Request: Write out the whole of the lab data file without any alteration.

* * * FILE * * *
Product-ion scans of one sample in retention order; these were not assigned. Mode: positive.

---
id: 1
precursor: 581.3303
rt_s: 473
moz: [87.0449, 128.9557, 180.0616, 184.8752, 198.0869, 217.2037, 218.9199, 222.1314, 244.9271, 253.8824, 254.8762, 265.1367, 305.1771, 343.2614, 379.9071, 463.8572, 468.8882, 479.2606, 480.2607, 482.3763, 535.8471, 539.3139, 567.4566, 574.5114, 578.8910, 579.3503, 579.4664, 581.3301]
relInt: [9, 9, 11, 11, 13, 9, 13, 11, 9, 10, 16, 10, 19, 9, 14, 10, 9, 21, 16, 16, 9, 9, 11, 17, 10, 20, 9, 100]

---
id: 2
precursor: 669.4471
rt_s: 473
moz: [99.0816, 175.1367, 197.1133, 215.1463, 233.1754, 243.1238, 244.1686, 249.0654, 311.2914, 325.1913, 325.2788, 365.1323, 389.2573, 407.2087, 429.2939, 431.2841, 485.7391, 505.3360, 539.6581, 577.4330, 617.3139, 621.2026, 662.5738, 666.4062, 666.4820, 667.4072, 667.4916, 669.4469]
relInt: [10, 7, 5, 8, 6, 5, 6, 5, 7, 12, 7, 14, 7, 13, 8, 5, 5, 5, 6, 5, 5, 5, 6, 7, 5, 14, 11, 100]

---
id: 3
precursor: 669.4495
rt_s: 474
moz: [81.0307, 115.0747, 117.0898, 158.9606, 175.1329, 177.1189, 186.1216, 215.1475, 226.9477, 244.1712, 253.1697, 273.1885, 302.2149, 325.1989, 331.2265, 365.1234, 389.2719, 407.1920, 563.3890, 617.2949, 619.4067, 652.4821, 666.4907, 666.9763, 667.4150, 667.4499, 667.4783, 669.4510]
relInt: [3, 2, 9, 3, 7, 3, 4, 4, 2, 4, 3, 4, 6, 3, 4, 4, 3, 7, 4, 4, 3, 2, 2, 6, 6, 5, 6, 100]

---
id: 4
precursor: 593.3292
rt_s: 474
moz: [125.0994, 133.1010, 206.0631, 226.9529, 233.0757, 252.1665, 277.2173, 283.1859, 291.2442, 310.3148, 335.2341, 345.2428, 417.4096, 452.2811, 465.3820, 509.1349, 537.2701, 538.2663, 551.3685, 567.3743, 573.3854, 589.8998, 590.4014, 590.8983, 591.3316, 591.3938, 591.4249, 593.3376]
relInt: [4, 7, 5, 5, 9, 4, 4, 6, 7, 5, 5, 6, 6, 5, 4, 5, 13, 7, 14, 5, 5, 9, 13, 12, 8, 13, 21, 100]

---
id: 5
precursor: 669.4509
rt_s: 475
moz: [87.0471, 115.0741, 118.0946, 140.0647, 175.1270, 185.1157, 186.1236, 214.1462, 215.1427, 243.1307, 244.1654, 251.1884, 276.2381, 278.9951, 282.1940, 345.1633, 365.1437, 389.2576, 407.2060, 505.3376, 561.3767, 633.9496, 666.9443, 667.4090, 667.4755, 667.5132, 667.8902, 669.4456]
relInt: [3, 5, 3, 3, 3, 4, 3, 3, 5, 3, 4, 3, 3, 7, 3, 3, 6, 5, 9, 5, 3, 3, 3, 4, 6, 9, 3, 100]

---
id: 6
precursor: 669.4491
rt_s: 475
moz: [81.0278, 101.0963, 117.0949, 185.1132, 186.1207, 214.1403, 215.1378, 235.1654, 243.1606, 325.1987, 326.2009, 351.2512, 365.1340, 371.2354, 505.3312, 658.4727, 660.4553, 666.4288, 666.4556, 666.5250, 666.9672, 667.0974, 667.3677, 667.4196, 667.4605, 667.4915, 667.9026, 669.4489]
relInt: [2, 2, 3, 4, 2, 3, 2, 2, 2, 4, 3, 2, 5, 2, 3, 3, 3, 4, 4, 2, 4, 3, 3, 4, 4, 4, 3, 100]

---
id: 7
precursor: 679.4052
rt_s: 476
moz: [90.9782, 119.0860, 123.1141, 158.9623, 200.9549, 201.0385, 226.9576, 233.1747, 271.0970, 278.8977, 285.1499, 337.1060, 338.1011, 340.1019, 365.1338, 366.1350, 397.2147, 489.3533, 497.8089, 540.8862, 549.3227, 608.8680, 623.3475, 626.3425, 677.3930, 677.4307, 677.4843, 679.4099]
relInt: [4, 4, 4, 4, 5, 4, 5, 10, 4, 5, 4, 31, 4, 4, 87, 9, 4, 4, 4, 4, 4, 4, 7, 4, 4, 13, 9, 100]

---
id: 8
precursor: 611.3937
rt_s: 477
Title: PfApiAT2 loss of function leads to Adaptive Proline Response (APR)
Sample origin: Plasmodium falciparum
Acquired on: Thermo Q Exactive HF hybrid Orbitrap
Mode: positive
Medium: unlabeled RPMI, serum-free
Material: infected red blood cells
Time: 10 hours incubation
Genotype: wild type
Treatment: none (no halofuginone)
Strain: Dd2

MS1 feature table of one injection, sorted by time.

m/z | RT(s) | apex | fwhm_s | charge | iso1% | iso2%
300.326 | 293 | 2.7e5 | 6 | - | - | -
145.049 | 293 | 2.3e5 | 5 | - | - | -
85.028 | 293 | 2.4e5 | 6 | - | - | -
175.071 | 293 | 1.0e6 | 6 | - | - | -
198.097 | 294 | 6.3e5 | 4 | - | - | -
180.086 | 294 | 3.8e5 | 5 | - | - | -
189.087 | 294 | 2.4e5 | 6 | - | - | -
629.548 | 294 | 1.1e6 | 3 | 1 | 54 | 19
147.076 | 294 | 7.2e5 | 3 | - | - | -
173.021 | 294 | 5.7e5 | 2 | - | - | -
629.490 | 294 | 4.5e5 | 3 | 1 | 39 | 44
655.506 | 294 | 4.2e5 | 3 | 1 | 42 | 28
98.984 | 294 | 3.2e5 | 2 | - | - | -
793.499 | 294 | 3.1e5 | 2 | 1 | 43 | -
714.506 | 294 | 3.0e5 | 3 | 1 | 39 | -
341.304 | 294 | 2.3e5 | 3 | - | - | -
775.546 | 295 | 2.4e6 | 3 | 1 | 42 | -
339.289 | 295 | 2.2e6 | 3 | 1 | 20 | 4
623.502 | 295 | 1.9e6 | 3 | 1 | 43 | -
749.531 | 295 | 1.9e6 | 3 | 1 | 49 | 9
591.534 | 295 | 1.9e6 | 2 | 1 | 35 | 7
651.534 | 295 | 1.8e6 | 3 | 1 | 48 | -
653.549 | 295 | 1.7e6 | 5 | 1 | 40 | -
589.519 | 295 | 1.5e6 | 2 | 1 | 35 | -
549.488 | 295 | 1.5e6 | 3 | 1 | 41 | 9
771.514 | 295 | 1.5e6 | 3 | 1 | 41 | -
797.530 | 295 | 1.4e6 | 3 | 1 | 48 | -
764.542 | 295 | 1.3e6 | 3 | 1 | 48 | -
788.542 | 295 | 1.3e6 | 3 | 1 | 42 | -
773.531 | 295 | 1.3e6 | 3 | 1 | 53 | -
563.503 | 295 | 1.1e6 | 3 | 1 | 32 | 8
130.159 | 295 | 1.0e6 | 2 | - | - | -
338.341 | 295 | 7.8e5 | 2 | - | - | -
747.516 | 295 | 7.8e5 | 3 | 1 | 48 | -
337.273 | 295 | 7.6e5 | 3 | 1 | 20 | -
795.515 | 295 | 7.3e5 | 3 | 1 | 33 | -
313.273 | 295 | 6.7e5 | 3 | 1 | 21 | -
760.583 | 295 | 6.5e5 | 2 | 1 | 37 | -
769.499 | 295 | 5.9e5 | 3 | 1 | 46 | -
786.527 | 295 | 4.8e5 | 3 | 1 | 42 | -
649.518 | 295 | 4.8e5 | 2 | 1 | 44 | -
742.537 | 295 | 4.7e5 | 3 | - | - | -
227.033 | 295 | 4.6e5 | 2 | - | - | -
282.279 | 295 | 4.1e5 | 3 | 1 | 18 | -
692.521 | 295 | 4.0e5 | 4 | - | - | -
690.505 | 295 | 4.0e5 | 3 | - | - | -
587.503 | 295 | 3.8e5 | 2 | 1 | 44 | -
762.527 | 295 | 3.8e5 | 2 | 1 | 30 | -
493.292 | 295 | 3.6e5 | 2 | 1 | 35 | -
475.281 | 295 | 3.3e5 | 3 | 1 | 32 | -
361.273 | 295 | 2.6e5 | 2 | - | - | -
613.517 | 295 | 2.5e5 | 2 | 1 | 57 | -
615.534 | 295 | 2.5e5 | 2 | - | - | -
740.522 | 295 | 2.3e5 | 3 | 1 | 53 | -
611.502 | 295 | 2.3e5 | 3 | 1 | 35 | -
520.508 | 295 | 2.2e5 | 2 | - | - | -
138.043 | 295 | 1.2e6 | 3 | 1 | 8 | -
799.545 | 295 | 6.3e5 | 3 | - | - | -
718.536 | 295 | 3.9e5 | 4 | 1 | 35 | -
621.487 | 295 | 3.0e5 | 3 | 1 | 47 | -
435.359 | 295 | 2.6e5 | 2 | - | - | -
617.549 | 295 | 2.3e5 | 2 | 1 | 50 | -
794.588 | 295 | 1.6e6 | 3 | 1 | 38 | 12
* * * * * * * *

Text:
Product-ion scans of one sample in retention order; these were not assigned. Mode: positive.

---
id: 1
precursor: 581.3303
rt_s: 473
moz: [87.0449, 128.9557, 180.0616, 184.8752, 198.0869, 217.2037, 218.9199, 222.1314, 244.9271, 253.8824, 254.8762, 265.1367, 305.1771, 343.2614, 379.9071, 463.8572, 468.8882, 479.2606, 480.2607, 482.3763, 535.8471, 539.3139, 567.4566, 574.5114, 578.8910, 579.3503, 579.4664, 581.3301]
relInt: [9, 9, 11, 11, 13, 9, 13, 11, 9, 10, 16, 10, 19, 9, 14, 10, 9, 21, 16, 16, 9, 9, 11, 17, 10, 20, 9, 100]

---
id: 2
precursor: 669.4471
rt_s: 473
moz: [99.0816, 175.1367, 197.1133, 215.1463, 233.1754, 243.1238, 244.1686, 249.0654, 311.2914, 325.1913, 325.2788, 365.1323, 389.2573, 407.2087, 429.2939, 431.2841, 485.7391, 505.3360, 539.6581, 577.4330, 617.3139, 621.2026, 662.5738, 666.4062, 666.4820, 667.4072, 667.4916, 669.4469]
relInt: [10, 7, 5, 8, 6, 5, 6, 5, 7, 12, 7, 14, 7, 13, 8, 5, 5, 5, 6, 5, 5, 5, 6, 7, 5, 14, 11, 100]

---
id: 3
precursor: 669.4495
rt_s: 474
moz: [81.0307, 115.0747, 117.0898, 158.9606, 175.1329, 177.1189, 186.1216, 215.1475, 226.9477, 244.1712, 253.1697, 273.1885, 302.2149, 325.1989, 331.2265, 365.1234, 389.2719, 407.1920, 563.3890, 617.2949, 619.4067, 652.4821, 666.4907, 666.9763, 667.4150, 667.4499, 667.4783, 669.4510]
relInt: [3, 2, 9, 3, 7, 3, 4, 4, 2, 4, 3, 4, 6, 3, 4, 4, 3, 7, 4, 4, 3, 2, 2, 6, 6, 5, 6, 100]

---
id: 4
precursor: 593.3292
rt_s: 474
moz: [125.0994, 133.1010, 206.0631, 226.9529, 233.0757, 252.1665, 277.2173, 283.1859, 291.2442, 310.3148, 335.2341, 345.2428, 417.4096, 452.2811, 465.3820, 509.1349, 537.2701, 538.2663, 551.3685, 567.3743, 573.3854, 589.8998, 590.4014, 590.8983, 591.3316, 591.3938, 591.4249, 593.3376]
relInt: [4, 7, 5, 5, 9, 4, 4, 6, 7, 5, 5, 6, 6, 5, 4, 5, 13, 7, 14, 5, 5, 9, 13, 12, 8, 13, 21, 100]

---
id: 5
precursor: 669.4509
rt_s: 475
moz: [87.0471, 115.0741, 118.0946, 140.0647, 175.1270, 185.1157, 186.1236, 214.1462, 215.1427, 243.1307, 244.1654, 251.1884, 276.2381, 278.9951, 282.1940, 345.1633, 365.1437, 389.2576, 407.2060, 505.3376, 561.3767, 633.9496, 666.9443, 667.4090, 667.4755, 667.5132, 667.8902, 669.4456]
relInt: [3, 5, 3, 3, 3, 4, 3, 3, 5, 3, 4, 3, 3, 7, 3, 3, 6, 5, 9, 5, 3, 3, 3, 4, 6, 9, 3, 100]

---
id: 6
precursor: 669.4491
rt_s: 475
moz: [81.0278, 101.0963, 117.0949, 185.1132, 186.1207, 214.1403, 215.1378, 235.1654, 243.1606, 325.1987, 326.2009, 351.2512, 365.1340, 371.2354, 505.3312, 658.4727, 660.4553, 666.4288, 666.4556, 666.5250, 666.9672, 667.0974, 667.3677, 667.4196, 667.4605, 667.4915, 667.9026, 669.4489]
relInt: [2, 2, 3, 4, 2, 3, 2, 2, 2, 4, 3, 2, 5, 2, 3, 3, 3, 4, 4, 2, 4, 3, 3, 4, 4, 4, 3, 100]

---
id: 7
precursor: 679.4052
rt_s: 476
moz: [90.9782, 119.0860, 123.1141, 158.9623, 200.9549, 201.0385, 226.9576, 233.1747, 271.0970, 278.8977, 285.1499, 337.1060, 338.1011, 340.1019, 365.1338, 366.1350, 397.2147, 489.3533, 497.8089, 540.8862, 549.3227, 608.8680, 623.3475, 626.3425, 677.3930, 677.4307, 677.4843, 679.4099]
relInt: [4, 4, 4, 4, 5, 4, 5, 10, 4, 5, 4, 31, 4, 4, 87, 9, 4, 4, 4, 4, 4, 4, 7, 4, 4, 13, 9, 100]

---
id: 8
precursor: 611.3937
rt_s: 477
Title: PfApiAT2 loss of function leads to Adaptive Proline Response (APR)
Sample origin: Plasmodium falciparum
Acquired on: Thermo Q Exactive HF hybrid Orbitrap
Mode: positive
Medium: unlabeled RPMI, serum-free
Material: infected red blood cells
Time: 10 hours incubation
Genotype: wild type
Treatment: none (no halofuginone)
Strain: Dd2

MS1 feature table of one injection, sorted by time.

m/z | RT(s) | apex | fwhm_s | charge | iso1% | iso2%
300.326 | 293 | 2.7e5 | 6 | - | - | -
145.049 | 293 | 2.3e5 | 5 | - | - | -
85.028 | 293 | 2.4e5 | 6 | - | - | -
175.071 | 293 | 1.0e6 | 6 | - | - | -
198.097 | 294 | 6.3e5 | 4 | - | - | -
180.086 | 294 | 3.8e5 | 5 | - | - | -
189.087 | 294 | 2.4e5 | 6 | - | - | -
629.548 | 294 | 1.1e6 | 3 | 1 | 54 | 19
147.076 | 294 | 7.2e5 | 3 | - | - | -
173.021 | 294 | 5.7e5 | 2 | - | - | -
629.490 | 294 | 4.5e5 | 3 | 1 | 39 | 44
655.506 | 294 | 4.2e5 | 3 | 1 | 42 | 28
98.984 | 294 | 3.2e5 | 2 | - | - | -
793.499 | 294 | 3.1e5 | 2 | 1 | 43 | -
714.506 | 294 | 3.0e5 | 3 | 1 | 39 | -
341.304 | 294 | 2.3e5 | 3 | - | - | -
775.546 | 295 | 2.4e6 | 3 | 1 | 42 | -
339.289 | 295 | 2.2e6 | 3 | 1 | 20 | 4
623.502 | 295 | 1.9e6 | 3 | 1 | 43 | -
749.531 | 295 | 1.9e6 | 3 | 1 | 49 | 9
591.534 | 295 | 1.9e6 | 2 | 1 | 35 | 7
651.534 | 295 | 1.8e6 | 3 | 1 | 48 | -
653.549 | 295 | 1.7e6 | 5 | 1 | 40 | -
589.519 | 295 | 1.5e6 | 2 | 1 | 35 | -
549.488 | 295 | 1.5e6 | 3 | 1 | 41 | 9
771.514 | 295 | 1.5e6 | 3 | 1 | 41 | -
797.530 | 295 | 1.4e6 | 3 | 1 | 48 | -
764.542 | 295 | 1.3e6 | 3 | 1 | 48 | -
788.542 | 295 | 1.3e6 | 3 | 1 | 42 | -
773.531 | 295 | 1.3e6 | 3 | 1 | 53 | -
563.503 | 295 | 1.1e6 | 3 | 1 | 32 | 8
130.159 | 295 | 1.0e6 | 2 | - | - | -
338.341 | 295 | 7.8e5 | 2 | - | - | -
747.516 | 295 | 7.8e5 | 3 | 1 | 48 | -
337.273 | 295 | 7.6e5 | 3 | 1 | 20 | -
795.515 | 295 | 7.3e5 | 3 | 1 | 33 | -
313.273 | 295 | 6.7e5 | 3 | 1 | 21 | -
760.583 | 295 | 6.5e5 | 2 | 1 | 37 | -
769.499 | 295 | 5.9e5 | 3 | 1 | 46 | -
786.527 | 295 | 4.8e5 | 3 | 1 | 42 | -
649.518 | 295 | 4.8e5 | 2 | 1 | 44 | -
742.537 | 295 | 4.7e5 | 3 | - | - | -
227.033 | 295 | 4.6e5 | 2 | - | - | -
282.279 | 295 | 4.1e5 | 3 | 1 | 18 | -
692.521 | 295 | 4.0e5 | 4 | - | - | -
690.505 | 295 | 4.0e5 | 3 | - | - | -
587.503 | 295 | 3.8e5 | 2 | 1 | 44 | -
762.527 | 295 | 3.8e5 | 2 | 1 | 30 | -
493.292 | 295 | 3.6e5 | 2 | 1 | 35 | -
475.281 | 295 | 3.3e5 | 3 | 1 | 32 | -
361.273 | 295 | 2.6e5 | 2 | - | - | -
613.517 | 295 | 2.5e5 | 2 | 1 | 57 | -
615.534 | 295 | 2.5e5 | 2 | - | - | -
740.522 | 295 | 2.3e5 | 3 | 1 | 53 | -
611.502 | 295 | 2.3e5 | 3 | 1 | 35 | -
520.508 | 295 | 2.2e5 | 2 | - | - | -
138.043 | 295 | 1.2e6 | 3 | 1 | 8 | -
799.545 | 295 | 6.3e5 | 3 | - | - | -
718.536 | 295 | 3.9e5 | 4 | 1 | 35 | -
621.487 | 295 | 3.0e5 | 3 | 1 | 47 | -
435.359 | 295 | 2.6e5 | 2 | - | - | -
617.549 | 295 | 2.3e5 | 2 | 1 | 50 | -
794.588 | 295 | 1.6e6 | 3 | 1 | 38 | 12